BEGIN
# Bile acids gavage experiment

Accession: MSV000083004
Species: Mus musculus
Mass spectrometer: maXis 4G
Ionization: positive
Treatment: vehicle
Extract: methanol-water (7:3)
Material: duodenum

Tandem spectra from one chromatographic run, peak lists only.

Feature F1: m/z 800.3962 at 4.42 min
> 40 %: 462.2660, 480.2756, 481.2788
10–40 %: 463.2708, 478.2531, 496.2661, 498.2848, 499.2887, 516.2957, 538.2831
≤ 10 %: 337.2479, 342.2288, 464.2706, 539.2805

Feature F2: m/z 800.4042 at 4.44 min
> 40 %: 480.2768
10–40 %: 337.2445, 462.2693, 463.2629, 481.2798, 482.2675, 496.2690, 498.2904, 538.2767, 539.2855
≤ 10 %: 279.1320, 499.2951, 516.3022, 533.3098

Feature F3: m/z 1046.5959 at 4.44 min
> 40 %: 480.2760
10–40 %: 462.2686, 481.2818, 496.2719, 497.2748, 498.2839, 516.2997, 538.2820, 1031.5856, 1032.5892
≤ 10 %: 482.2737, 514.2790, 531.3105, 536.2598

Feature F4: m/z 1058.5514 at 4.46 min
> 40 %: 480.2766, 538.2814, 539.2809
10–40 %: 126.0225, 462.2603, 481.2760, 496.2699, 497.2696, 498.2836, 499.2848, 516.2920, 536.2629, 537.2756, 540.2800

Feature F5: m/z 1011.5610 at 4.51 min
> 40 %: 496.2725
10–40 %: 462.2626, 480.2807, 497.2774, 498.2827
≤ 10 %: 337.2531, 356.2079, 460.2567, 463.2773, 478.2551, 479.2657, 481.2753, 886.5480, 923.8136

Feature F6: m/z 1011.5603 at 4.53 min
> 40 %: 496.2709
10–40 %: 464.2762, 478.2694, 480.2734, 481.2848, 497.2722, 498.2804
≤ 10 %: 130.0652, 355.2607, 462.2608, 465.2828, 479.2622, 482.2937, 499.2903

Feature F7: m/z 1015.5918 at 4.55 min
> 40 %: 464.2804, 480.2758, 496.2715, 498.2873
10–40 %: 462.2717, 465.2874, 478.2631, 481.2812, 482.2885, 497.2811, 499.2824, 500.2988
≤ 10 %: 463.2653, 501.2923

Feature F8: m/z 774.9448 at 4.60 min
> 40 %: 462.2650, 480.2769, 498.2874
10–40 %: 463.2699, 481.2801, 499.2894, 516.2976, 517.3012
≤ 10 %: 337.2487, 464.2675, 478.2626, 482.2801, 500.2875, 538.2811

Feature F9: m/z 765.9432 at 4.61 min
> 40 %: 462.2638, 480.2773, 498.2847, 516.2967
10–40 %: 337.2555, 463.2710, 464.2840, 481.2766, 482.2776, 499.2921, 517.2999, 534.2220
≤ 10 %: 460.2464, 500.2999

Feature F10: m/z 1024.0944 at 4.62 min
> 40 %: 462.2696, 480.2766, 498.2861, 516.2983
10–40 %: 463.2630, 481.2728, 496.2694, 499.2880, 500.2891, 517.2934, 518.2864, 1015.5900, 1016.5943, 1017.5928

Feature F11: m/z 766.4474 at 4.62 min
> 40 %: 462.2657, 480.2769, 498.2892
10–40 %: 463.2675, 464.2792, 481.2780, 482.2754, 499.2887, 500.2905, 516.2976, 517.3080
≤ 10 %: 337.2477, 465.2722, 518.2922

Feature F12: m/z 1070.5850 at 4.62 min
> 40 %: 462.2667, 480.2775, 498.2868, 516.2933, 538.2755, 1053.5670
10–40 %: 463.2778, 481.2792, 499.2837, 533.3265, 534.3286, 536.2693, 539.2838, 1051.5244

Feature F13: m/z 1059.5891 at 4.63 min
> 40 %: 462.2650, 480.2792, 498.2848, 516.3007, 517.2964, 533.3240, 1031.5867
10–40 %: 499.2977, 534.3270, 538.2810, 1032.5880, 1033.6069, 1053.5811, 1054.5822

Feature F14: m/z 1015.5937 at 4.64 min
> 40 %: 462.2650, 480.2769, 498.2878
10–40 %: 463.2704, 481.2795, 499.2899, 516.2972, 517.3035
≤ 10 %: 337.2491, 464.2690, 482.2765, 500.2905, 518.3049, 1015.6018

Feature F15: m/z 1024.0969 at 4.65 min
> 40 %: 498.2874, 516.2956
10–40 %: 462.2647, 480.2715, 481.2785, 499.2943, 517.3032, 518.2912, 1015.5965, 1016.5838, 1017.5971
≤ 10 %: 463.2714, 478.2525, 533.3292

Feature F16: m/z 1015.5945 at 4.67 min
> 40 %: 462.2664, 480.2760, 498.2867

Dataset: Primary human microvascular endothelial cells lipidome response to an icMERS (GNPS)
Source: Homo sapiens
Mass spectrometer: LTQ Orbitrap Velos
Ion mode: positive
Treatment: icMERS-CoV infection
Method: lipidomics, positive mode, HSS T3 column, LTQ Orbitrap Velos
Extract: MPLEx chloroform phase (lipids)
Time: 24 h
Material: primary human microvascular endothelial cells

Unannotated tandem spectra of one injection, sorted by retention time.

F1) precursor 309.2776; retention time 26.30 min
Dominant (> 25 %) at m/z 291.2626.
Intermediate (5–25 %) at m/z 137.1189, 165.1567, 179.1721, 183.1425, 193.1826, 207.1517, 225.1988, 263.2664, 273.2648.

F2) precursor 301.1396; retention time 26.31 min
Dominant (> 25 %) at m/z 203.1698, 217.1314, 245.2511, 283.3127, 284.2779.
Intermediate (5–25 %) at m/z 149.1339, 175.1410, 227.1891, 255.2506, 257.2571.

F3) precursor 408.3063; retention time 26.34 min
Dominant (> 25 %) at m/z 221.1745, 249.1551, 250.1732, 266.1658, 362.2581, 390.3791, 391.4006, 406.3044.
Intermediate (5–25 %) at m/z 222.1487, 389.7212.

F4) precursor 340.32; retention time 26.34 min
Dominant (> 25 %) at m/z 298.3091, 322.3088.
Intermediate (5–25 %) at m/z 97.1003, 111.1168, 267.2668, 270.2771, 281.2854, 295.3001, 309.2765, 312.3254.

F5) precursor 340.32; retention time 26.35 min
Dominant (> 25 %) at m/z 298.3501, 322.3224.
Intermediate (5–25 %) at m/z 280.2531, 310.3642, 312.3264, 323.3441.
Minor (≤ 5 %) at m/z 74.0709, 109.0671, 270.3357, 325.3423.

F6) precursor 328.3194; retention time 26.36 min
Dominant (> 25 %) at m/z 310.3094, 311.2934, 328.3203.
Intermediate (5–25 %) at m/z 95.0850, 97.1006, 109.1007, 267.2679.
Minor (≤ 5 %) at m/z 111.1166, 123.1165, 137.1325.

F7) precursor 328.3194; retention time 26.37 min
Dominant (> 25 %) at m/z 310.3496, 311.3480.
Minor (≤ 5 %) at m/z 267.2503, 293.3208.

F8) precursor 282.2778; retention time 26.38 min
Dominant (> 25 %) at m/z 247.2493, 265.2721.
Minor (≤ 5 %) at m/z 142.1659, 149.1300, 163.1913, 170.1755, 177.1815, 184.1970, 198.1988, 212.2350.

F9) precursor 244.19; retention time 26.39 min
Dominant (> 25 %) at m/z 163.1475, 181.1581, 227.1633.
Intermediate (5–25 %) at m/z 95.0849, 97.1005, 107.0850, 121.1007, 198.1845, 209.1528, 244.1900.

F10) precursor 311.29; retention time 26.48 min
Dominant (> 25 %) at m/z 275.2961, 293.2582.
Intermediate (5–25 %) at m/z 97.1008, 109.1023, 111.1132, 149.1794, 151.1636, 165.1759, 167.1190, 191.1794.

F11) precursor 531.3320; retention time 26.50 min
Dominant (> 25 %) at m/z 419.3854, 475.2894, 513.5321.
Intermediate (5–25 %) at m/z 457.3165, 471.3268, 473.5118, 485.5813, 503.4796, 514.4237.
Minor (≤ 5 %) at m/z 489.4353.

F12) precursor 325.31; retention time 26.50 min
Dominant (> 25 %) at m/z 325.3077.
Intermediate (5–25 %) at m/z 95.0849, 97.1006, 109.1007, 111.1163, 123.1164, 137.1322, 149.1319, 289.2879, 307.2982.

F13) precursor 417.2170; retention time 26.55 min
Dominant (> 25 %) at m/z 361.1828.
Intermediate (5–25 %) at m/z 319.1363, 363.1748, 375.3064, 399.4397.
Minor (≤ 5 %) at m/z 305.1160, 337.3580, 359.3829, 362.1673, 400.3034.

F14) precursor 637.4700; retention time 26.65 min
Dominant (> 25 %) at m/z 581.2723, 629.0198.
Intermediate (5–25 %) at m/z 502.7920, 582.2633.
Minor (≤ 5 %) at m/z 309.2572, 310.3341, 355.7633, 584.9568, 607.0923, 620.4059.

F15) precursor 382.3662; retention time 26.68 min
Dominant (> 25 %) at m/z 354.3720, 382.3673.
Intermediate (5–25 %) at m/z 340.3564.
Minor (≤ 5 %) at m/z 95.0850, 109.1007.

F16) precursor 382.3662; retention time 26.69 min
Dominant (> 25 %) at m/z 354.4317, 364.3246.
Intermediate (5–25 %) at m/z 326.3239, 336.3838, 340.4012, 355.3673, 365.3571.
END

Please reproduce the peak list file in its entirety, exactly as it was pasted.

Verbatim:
# Bile acids gavage experiment

Accession: MSV000083004
Species: Mus musculus
Mass spectrometer: maXis 4G
Ionization: positive
Treatment: vehicle
Extract: methanol-water (7:3)
Material: duodenum

Tandem spectra from one chromatographic run, peak lists only.

Feature F1: m/z 800.3962 at 4.42 min
> 40 %: 462.2660, 480.2756, 481.2788
10–40 %: 463.2708, 478.2531, 496.2661, 498.2848, 499.2887, 516.2957, 538.2831
≤ 10 %: 337.2479, 342.2288, 464.2706, 539.2805

Feature F2: m/z 800.4042 at 4.44 min
> 40 %: 480.2768
10–40 %: 337.2445, 462.2693, 463.2629, 481.2798, 482.2675, 496.2690, 498.2904, 538.2767, 539.2855
≤ 10 %: 279.1320, 499.2951, 516.3022, 533.3098

Feature F3: m/z 1046.5959 at 4.44 min
> 40 %: 480.2760
10–40 %: 462.2686, 481.2818, 496.2719, 497.2748, 498.2839, 516.2997, 538.2820, 1031.5856, 1032.5892
≤ 10 %: 482.2737, 514.2790, 531.3105, 536.2598

Feature F4: m/z 1058.5514 at 4.46 min
> 40 %: 480.2766, 538.2814, 539.2809
10–40 %: 126.0225, 462.2603, 481.2760, 496.2699, 497.2696, 498.2836, 499.2848, 516.2920, 536.2629, 537.2756, 540.2800

Feature F5: m/z 1011.5610 at 4.51 min
> 40 %: 496.2725
10–40 %: 462.2626, 480.2807, 497.2774, 498.2827
≤ 10 %: 337.2531, 356.2079, 460.2567, 463.2773, 478.2551, 479.2657, 481.2753, 886.5480, 923.8136

Feature F6: m/z 1011.5603 at 4.53 min
> 40 %: 496.2709
10–40 %: 464.2762, 478.2694, 480.2734, 481.2848, 497.2722, 498.2804
≤ 10 %: 130.0652, 355.2607, 462.2608, 465.2828, 479.2622, 482.2937, 499.2903

Feature F7: m/z 1015.5918 at 4.55 min
> 40 %: 464.2804, 480.2758, 496.2715, 498.2873
10–40 %: 462.2717, 465.2874, 478.2631, 481.2812, 482.2885, 497.2811, 499.2824, 500.2988
≤ 10 %: 463.2653, 501.2923

Feature F8: m/z 774.9448 at 4.60 min
> 40 %: 462.2650, 480.2769, 498.2874
10–40 %: 463.2699, 481.2801, 499.2894, 516.2976, 517.3012
≤ 10 %: 337.2487, 464.2675, 478.2626, 482.2801, 500.2875, 538.2811

Feature F9: m/z 765.9432 at 4.61 min
> 40 %: 462.2638, 480.2773, 498.2847, 516.2967
10–40 %: 337.2555, 463.2710, 464.2840, 481.2766, 482.2776, 499.2921, 517.2999, 534.2220
≤ 10 %: 460.2464, 500.2999

Feature F10: m/z 1024.0944 at 4.62 min
> 40 %: 462.2696, 480.2766, 498.2861, 516.2983
10–40 %: 463.2630, 481.2728, 496.2694, 499.2880, 500.2891, 517.2934, 518.2864, 1015.5900, 1016.5943, 1017.5928

Feature F11: m/z 766.4474 at 4.62 min
> 40 %: 462.2657, 480.2769, 498.2892
10–40 %: 463.2675, 464.2792, 481.2780, 482.2754, 499.2887, 500.2905, 516.2976, 517.3080
≤ 10 %: 337.2477, 465.2722, 518.2922

Feature F12: m/z 1070.5850 at 4.62 min
> 40 %: 462.2667, 480.2775, 498.2868, 516.2933, 538.2755, 1053.5670
10–40 %: 463.2778, 481.2792, 499.2837, 533.3265, 534.3286, 536.2693, 539.2838, 1051.5244

Feature F13: m/z 1059.5891 at 4.63 min
> 40 %: 462.2650, 480.2792, 498.2848, 516.3007, 517.2964, 533.3240, 1031.5867
10–40 %: 499.2977, 534.3270, 538.2810, 1032.5880, 1033.6069, 1053.5811, 1054.5822

Feature F14: m/z 1015.5937 at 4.64 min
> 40 %: 462.2650, 480.2769, 498.2878
10–40 %: 463.2704, 481.2795, 499.2899, 516.2972, 517.3035
≤ 10 %: 337.2491, 464.2690, 482.2765, 500.2905, 518.3049, 1015.6018

Feature F15: m/z 1024.0969 at 4.65 min
> 40 %: 498.2874, 516.2956
10–40 %: 462.2647, 480.2715, 481.2785, 499.2943, 517.3032, 518.2912, 1015.5965, 1016.5838, 1017.5971
≤ 10 %: 463.2714, 478.2525, 533.3292

Feature F16: m/z 1015.5945 at 4.67 min
> 40 %: 462.2664, 480.2760, 498.2867

Dataset: Primary human microvascular endothelial cells lipidome response to an icMERS (GNPS)
Source: Homo sapiens
Mass spectrometer: LTQ Orbitrap Velos
Ion mode: positive
Treatment: icMERS-CoV infection
Method: lipidomics, positive mode, HSS T3 column, LTQ Orbitrap Velos
Extract: MPLEx chloroform phase (lipids)
Time: 24 h
Material: primary human microvascular endothelial cells

Unannotated tandem spectra of one injection, sorted by retention time.

F1) precursor 309.2776; retention time 26.30 min
Dominant (> 25 %) at m/z 291.2626.
Intermediate (5–25 %) at m/z 137.1189, 165.1567, 179.1721, 183.1425, 193.1826, 207.1517, 225.1988, 263.2664, 273.2648.

F2) precursor 301.1396; retention time 26.31 min
Dominant (> 25 %) at m/z 203.1698, 217.1314, 245.2511, 283.3127, 284.2779.
Intermediate (5–25 %) at m/z 149.1339, 175.1410, 227.1891, 255.2506, 257.2571.

F3) precursor 408.3063; retention time 26.34 min
Dominant (> 25 %) at m/z 221.1745, 249.1551, 250.1732, 266.1658, 362.2581, 390.3791, 391.4006, 406.3044.
Intermediate (5–25 %) at m/z 222.1487, 389.7212.

F4) precursor 340.32; retention time 26.34 min
Dominant (> 25 %) at m/z 298.3091, 322.3088.
Intermediate (5–25 %) at m/z 97.1003, 111.1168, 267.2668, 270.2771, 281.2854, 295.3001, 309.2765, 312.3254.

F5) precursor 340.32; retention time 26.35 min
Dominant (> 25 %) at m/z 298.3501, 322.3224.
Intermediate (5–25 %) at m/z 280.2531, 310.3642, 312.3264, 323.3441.
Minor (≤ 5 %) at m/z 74.0709, 109.0671, 270.3357, 325.3423.

F6) precursor 328.3194; retention time 26.36 min
Dominant (> 25 %) at m/z 310.3094, 311.2934, 328.3203.
Intermediate (5–25 %) at m/z 95.0850, 97.1006, 109.1007, 267.2679.
Minor (≤ 5 %) at m/z 111.1166, 123.1165, 137.1325.

F7) precursor 328.3194; retention time 26.37 min
Dominant (> 25 %) at m/z 310.3496, 311.3480.
Minor (≤ 5 %) at m/z 267.2503, 293.3208.

F8) precursor 282.2778; retention time 26.38 min
Dominant (> 25 %) at m/z 247.2493, 265.2721.
Minor (≤ 5 %) at m/z 142.1659, 149.1300, 163.1913, 170.1755, 177.1815, 184.1970, 198.1988, 212.2350.

F9) precursor 244.19; retention time 26.39 min
Dominant (> 25 %) at m/z 163.1475, 181.1581, 227.1633.
Intermediate (5–25 %) at m/z 95.0849, 97.1005, 107.0850, 121.1007, 198.1845, 209.1528, 244.1900.

F10) precursor 311.29; retention time 26.48 min
Dominant (> 25 %) at m/z 275.2961, 293.2582.
Intermediate (5–25 %) at m/z 97.1008, 109.1023, 111.1132, 149.1794, 151.1636, 165.1759, 167.1190, 191.1794.

F11) precursor 531.3320; retention time 26.50 min
Dominant (> 25 %) at m/z 419.3854, 475.2894, 513.5321.
Intermediate (5–25 %) at m/z 457.3165, 471.3268, 473.5118, 485.5813, 503.4796, 514.4237.
Minor (≤ 5 %) at m/z 489.4353.

F12) precursor 325.31; retention time 26.50 min
Dominant (> 25 %) at m/z 325.3077.
Intermediate (5–25 %) at m/z 95.0849, 97.1006, 109.1007, 111.1163, 123.1164, 137.1322, 149.1319, 289.2879, 307.2982.

F13) precursor 417.2170; retention time 26.55 min
Dominant (> 25 %) at m/z 361.1828.
Intermediate (5–25 %) at m/z 319.1363, 363.1748, 375.3064, 399.4397.
Minor (≤ 5 %) at m/z 305.1160, 337.3580, 359.3829, 362.1673, 400.3034.

F14) precursor 637.4700; retention time 26.65 min
Dominant (> 25 %) at m/z 581.2723, 629.0198.
Intermediate (5–25 %) at m/z 502.7920, 582.2633.
Minor (≤ 5 %) at m/z 309.2572, 310.3341, 355.7633, 584.9568, 607.0923, 620.4059.

F15) precursor 382.3662; retention time 26.68 min
Dominant (> 25 %) at m/z 354.3720, 382.3673.
Intermediate (5–25 %) at m/z 340.3564.
Minor (≤ 5 %) at m/z 95.0850, 109.1007.

F16) precursor 382.3662; retention time 26.69 min
Dominant (> 25 %) at m/z 354.4317, 364.3246.
Intermediate (5–25 %) at m/z 326.3239, 336.3838, 340.4012, 355.3673, 365.3571.